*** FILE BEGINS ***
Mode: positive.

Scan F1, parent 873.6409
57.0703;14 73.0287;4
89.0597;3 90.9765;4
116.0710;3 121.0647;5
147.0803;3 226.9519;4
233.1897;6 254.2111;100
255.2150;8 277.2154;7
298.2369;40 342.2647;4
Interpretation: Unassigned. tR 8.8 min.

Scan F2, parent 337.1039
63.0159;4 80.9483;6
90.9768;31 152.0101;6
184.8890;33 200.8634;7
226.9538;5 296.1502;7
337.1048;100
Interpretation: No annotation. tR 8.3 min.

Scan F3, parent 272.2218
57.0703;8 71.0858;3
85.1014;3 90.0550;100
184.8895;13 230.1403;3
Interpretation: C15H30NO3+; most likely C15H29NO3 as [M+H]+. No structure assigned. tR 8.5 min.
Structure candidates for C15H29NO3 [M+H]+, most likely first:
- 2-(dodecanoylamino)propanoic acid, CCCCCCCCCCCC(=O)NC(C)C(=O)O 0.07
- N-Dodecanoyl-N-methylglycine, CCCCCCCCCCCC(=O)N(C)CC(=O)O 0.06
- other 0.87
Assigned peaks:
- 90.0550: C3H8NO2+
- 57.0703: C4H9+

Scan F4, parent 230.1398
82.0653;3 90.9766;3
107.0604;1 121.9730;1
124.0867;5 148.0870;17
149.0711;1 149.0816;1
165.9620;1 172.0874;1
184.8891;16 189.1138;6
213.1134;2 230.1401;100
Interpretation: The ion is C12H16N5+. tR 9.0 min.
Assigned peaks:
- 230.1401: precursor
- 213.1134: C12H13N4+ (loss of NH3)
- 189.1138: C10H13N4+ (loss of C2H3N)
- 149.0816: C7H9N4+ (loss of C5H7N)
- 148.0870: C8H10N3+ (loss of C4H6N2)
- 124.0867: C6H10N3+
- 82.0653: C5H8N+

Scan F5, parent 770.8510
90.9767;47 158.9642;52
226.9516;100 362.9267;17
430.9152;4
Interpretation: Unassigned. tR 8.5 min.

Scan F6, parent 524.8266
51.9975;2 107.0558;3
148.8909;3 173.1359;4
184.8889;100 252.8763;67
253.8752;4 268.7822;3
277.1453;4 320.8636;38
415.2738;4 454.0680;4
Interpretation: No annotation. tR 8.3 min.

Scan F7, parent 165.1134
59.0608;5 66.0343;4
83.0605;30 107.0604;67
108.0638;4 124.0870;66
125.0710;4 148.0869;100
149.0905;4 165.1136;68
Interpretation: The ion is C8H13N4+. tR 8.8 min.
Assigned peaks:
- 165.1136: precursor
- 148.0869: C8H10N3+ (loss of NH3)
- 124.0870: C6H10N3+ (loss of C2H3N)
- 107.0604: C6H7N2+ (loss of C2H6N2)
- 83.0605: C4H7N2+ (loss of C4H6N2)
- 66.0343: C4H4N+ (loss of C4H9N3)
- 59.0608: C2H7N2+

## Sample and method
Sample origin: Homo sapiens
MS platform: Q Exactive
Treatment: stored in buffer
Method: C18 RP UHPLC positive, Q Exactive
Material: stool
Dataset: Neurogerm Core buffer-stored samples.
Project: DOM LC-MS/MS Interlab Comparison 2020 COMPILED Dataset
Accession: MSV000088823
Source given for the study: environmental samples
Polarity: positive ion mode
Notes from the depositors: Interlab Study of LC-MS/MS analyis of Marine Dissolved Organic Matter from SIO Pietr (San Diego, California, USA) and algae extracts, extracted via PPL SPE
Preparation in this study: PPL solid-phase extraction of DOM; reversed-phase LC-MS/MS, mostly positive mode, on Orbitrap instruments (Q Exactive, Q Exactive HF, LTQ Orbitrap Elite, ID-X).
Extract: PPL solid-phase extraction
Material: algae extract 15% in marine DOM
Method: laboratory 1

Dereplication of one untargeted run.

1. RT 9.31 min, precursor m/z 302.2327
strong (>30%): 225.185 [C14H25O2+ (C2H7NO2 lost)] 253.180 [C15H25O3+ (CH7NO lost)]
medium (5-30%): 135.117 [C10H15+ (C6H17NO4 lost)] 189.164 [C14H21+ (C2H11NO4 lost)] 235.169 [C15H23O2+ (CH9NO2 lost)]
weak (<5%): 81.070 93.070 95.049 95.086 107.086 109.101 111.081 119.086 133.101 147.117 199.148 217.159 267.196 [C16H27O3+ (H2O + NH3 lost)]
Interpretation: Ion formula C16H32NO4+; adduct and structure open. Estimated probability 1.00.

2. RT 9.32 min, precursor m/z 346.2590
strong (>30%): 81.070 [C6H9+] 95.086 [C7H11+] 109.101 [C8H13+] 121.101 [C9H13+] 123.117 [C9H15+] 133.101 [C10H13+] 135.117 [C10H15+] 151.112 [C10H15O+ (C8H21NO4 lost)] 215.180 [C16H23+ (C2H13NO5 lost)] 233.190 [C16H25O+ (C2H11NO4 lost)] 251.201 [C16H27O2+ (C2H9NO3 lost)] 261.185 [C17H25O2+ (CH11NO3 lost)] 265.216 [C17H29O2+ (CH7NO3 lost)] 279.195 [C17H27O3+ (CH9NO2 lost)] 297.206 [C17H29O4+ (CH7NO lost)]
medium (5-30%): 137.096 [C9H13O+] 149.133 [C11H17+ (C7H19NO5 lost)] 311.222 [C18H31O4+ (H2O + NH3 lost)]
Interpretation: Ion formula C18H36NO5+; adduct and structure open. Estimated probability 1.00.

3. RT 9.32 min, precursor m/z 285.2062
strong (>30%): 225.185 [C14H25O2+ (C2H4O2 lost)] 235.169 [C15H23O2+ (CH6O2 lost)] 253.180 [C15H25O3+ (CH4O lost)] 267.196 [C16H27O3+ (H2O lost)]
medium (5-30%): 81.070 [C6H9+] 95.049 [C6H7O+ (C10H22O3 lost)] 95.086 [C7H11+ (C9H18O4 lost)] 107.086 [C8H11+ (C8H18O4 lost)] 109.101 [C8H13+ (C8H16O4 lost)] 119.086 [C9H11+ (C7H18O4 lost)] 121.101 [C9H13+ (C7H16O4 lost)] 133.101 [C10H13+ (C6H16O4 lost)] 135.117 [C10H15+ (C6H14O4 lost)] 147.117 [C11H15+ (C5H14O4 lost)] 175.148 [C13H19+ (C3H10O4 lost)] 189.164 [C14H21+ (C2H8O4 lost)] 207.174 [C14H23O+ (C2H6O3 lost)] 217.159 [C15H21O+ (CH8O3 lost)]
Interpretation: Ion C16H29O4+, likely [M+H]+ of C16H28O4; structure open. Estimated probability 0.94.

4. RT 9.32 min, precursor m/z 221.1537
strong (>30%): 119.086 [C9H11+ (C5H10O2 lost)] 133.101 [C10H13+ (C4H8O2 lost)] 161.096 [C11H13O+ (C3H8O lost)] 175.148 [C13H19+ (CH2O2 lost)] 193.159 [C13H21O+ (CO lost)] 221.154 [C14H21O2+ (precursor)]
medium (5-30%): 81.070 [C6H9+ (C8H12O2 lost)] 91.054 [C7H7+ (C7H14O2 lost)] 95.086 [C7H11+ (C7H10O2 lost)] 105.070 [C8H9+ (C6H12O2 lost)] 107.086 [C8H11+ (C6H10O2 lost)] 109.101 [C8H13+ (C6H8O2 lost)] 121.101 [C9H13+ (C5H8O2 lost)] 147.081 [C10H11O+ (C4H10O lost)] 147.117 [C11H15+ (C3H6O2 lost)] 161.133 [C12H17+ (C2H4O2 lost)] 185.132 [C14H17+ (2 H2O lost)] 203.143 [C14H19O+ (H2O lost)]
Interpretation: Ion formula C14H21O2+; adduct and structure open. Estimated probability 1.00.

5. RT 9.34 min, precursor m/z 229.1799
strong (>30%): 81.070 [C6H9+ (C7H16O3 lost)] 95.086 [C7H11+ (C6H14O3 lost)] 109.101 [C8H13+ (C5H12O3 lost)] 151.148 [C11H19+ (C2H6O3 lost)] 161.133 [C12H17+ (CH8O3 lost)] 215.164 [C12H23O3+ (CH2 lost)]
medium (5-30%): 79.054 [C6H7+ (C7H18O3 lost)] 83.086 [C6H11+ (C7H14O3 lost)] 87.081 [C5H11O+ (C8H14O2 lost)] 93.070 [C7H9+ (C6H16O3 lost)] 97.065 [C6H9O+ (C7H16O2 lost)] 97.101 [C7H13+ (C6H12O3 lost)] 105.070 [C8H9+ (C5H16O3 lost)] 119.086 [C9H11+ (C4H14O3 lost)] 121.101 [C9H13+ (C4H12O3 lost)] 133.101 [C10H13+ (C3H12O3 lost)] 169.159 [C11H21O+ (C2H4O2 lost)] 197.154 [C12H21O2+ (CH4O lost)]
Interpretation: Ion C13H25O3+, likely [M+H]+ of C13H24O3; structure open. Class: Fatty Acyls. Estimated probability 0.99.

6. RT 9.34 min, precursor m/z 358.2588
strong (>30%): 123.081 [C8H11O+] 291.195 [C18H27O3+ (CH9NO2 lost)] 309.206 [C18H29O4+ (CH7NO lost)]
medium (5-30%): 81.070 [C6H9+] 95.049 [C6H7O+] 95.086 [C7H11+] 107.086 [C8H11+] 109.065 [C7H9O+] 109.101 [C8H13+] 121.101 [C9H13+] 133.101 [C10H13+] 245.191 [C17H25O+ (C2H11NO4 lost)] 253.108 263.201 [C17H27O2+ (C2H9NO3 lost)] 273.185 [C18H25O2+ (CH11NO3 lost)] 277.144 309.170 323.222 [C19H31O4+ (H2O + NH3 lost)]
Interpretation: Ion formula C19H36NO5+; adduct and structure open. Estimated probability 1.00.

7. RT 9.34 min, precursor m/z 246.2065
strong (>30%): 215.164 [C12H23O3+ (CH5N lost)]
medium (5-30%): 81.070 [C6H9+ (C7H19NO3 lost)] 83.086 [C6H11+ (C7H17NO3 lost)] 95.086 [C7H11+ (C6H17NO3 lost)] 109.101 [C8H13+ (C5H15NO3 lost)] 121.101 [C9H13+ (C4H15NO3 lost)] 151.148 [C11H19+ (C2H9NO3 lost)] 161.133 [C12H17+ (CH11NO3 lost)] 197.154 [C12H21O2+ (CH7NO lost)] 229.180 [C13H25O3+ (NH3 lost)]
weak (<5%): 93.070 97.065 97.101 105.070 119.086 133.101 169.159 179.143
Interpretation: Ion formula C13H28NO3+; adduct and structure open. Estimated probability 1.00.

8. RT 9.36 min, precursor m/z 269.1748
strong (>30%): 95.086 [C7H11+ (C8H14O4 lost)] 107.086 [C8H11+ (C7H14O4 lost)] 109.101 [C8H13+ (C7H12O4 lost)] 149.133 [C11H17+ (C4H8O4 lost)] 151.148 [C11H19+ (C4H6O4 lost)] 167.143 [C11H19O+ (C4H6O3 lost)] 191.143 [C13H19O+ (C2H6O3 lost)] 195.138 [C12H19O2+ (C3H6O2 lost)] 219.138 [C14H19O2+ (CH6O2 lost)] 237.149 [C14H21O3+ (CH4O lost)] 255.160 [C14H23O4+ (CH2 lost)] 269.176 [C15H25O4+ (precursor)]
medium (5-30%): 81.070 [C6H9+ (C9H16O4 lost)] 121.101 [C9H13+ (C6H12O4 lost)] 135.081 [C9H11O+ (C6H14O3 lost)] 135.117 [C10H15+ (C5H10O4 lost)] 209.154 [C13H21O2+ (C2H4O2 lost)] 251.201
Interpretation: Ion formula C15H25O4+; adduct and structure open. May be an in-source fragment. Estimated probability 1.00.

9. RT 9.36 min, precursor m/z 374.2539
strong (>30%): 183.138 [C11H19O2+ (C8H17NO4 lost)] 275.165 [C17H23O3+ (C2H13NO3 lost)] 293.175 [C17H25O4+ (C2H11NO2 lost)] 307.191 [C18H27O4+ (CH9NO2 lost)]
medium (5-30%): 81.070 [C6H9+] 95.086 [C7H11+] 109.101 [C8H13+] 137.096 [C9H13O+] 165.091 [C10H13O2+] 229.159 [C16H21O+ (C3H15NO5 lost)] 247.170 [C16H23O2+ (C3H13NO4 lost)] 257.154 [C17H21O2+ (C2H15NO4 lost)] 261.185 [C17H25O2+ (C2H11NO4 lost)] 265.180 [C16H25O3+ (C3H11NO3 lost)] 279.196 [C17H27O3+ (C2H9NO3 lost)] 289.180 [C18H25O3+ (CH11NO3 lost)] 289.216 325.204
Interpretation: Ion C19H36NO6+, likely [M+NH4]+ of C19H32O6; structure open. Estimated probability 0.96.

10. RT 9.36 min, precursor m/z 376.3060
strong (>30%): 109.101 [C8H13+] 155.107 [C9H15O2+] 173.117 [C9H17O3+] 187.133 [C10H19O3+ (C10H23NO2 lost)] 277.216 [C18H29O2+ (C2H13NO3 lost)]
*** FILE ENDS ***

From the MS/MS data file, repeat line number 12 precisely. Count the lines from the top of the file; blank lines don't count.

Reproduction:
63.0159;4 80.9483;6